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Not Now, It’s 2024: Tullow Pushes Kenya’s Full Commercial Oil Export Date

Tullow Oil [Photo/Courtesy]

Kenya will not export oil by 2022 as earlier indicated, but instead the first export of Kenyan oil is expected to be in 2024, according to British oil explorer Tullow Oil.

Tullow, which is commissioned with exploring oil in Turkana, says that Kenya will not have reached commercial production stage by 2022.

However, Kahawa Tungu learns that the delay could be as a result of failure for the government of Kenya to sign a Final Investment Decision (FID) with Tullow Oil and its partners. Without the FID, financiers cannot commit finances for laying of infrastructure and starting operations that could see Kenya earn Ksh150 billion annually.

Read: Tullow Oil Resumes Turkana Oil Exploration After Agreement With Government

Currently, Tullow Oil is involved in a non-commercial Early Oil Pilot Scheme, that is aimed at gathering market and production data ahead of the large-scale production.

“We are going to make the Final Investment Decision next year and then we will take 36 months to complete the construction works before we start venturing into commercial production. Kenya will have added a new revenue earner bigger than even those it gets from tea exports,” said Tullow Oil Kenya managing director Martin Mbogo.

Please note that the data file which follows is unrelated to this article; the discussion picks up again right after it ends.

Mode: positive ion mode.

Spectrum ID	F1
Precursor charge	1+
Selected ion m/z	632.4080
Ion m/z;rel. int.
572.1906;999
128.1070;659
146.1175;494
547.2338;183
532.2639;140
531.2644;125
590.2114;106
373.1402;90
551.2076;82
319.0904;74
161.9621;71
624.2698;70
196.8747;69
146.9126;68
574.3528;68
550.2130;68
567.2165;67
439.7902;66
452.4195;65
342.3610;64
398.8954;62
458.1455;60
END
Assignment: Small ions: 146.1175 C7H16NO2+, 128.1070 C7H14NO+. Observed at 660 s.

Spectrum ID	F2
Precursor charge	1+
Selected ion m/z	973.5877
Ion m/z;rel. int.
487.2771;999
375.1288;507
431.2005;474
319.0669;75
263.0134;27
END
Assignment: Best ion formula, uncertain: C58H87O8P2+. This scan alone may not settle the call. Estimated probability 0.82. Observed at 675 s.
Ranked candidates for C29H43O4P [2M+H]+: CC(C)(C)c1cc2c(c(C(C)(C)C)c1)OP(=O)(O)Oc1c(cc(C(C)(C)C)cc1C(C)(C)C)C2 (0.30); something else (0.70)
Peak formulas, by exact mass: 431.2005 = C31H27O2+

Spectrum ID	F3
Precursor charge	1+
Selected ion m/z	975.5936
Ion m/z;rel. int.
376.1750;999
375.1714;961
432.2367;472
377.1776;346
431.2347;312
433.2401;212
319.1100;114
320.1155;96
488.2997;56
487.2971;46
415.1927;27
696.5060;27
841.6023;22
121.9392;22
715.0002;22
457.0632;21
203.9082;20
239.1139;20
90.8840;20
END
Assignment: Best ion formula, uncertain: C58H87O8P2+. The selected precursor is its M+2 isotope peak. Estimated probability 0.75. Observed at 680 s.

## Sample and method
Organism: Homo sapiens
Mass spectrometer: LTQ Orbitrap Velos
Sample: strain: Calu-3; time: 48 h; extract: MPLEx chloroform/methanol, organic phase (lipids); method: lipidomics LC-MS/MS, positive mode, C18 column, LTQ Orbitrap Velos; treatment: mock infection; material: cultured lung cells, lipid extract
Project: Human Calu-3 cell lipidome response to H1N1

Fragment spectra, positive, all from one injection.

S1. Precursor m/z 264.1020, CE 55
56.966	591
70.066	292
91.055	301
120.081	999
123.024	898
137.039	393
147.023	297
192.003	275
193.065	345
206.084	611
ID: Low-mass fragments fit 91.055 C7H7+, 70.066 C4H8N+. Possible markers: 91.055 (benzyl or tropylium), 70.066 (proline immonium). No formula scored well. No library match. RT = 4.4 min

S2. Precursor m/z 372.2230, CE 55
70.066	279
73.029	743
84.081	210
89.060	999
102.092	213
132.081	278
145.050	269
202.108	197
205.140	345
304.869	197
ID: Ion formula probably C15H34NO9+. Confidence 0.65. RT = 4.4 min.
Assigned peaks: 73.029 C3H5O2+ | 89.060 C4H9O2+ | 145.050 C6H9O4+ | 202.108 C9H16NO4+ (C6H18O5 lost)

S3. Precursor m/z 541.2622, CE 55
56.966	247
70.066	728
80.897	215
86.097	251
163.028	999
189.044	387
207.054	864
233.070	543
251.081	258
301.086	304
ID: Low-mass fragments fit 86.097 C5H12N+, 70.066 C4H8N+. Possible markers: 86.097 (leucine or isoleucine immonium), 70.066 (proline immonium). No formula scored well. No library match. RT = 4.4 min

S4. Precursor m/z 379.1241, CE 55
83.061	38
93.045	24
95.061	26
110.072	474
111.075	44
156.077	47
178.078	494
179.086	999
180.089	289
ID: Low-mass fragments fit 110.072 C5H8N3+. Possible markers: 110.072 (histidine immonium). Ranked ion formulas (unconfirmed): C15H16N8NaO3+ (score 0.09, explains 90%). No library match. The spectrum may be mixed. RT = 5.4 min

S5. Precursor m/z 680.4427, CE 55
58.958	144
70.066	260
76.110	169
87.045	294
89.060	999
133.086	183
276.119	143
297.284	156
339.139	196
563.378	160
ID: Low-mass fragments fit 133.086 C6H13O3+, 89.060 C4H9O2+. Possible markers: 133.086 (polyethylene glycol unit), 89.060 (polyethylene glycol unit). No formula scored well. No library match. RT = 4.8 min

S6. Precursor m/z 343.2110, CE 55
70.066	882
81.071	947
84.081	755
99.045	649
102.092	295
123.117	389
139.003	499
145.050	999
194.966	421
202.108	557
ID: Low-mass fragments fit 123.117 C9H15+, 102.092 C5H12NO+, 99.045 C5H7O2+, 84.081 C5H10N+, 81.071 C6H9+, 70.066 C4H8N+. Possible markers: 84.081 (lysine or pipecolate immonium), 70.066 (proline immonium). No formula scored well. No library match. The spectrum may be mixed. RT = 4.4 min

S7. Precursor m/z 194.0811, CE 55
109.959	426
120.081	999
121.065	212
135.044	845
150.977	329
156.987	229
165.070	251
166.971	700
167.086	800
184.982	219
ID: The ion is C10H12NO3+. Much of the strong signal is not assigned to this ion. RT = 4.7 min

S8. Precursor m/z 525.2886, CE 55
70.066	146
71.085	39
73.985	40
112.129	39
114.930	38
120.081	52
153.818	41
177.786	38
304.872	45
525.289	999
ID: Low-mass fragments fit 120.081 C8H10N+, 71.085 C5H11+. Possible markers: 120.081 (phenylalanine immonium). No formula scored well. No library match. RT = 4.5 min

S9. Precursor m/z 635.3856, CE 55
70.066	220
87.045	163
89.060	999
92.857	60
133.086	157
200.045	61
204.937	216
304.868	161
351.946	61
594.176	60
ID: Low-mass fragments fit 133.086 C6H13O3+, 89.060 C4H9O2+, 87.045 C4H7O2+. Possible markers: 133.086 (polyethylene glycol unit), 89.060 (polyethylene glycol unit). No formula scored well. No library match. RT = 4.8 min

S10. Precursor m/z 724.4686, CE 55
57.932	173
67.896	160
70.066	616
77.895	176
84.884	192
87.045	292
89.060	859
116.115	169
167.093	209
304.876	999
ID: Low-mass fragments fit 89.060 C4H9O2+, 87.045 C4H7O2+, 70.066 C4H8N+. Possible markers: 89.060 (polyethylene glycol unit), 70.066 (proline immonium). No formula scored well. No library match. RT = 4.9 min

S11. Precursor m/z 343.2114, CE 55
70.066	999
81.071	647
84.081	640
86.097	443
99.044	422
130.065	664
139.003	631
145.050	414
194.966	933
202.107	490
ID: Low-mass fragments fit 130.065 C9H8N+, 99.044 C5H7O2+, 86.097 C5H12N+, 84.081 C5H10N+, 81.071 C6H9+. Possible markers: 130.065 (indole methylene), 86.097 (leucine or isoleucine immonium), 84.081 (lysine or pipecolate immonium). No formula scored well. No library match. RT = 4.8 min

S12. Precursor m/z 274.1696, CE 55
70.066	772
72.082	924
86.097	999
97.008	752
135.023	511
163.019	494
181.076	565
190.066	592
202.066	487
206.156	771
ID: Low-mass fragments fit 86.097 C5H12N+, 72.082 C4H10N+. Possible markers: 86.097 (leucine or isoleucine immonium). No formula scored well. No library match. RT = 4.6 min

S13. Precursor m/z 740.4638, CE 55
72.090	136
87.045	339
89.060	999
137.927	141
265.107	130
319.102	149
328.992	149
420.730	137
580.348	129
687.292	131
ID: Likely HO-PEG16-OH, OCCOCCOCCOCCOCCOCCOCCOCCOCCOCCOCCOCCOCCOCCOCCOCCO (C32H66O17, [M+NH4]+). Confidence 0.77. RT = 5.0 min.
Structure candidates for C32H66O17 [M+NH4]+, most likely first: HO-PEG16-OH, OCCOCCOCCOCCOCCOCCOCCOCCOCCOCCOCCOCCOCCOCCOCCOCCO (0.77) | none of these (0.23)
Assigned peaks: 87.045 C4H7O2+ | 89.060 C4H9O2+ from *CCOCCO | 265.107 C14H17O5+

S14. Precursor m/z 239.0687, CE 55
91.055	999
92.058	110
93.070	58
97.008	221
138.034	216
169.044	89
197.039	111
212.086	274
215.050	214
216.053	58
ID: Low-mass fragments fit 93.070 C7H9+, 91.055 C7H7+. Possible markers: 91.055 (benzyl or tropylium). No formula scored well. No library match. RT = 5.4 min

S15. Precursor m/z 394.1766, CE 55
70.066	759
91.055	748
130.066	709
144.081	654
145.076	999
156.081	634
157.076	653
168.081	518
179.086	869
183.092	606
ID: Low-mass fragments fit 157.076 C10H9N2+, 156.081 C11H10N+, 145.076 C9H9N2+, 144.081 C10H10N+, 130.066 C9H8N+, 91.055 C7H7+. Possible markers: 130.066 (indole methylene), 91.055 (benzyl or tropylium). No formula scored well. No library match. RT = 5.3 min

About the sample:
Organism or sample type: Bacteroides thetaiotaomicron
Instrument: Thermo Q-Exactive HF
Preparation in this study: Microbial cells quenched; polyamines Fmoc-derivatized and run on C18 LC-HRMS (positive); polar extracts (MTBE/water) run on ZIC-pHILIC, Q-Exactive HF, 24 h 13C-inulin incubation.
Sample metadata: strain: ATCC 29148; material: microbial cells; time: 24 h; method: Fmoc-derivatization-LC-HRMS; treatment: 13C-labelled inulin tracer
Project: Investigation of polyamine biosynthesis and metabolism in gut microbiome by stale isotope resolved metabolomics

It was expected that Tullow would have actualised full field development at the Turkana oilfields by the end of this year, while pipeline and other export infrastructure was expected to be ready by 2022.

Read: Tullow Stops Oil Exploration In Turkana Due To Insecurity Issues

After full development, Kenya’s oil production is expected to hit 70,000 to 100,000 barrels per day, against the current production of 2,000 barrels per day which is transported to Mombasa by road.

Reports by Business Daily indicate that the first 200,000 barrels will leave for China in about one week after Kenya sold its first crude to Beijing-based ChemChina Petrochemical Ltd.

This will earn the country at least $12 million (Ksh1.2 billion), but the amount is expected to cover costs of extracting and transporting oil, according to Petroleum principal secretary Andrew Kamau.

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Written by Francis Muli

Follow me on Twitter @francismuli_. Email francis@kahawatungu.com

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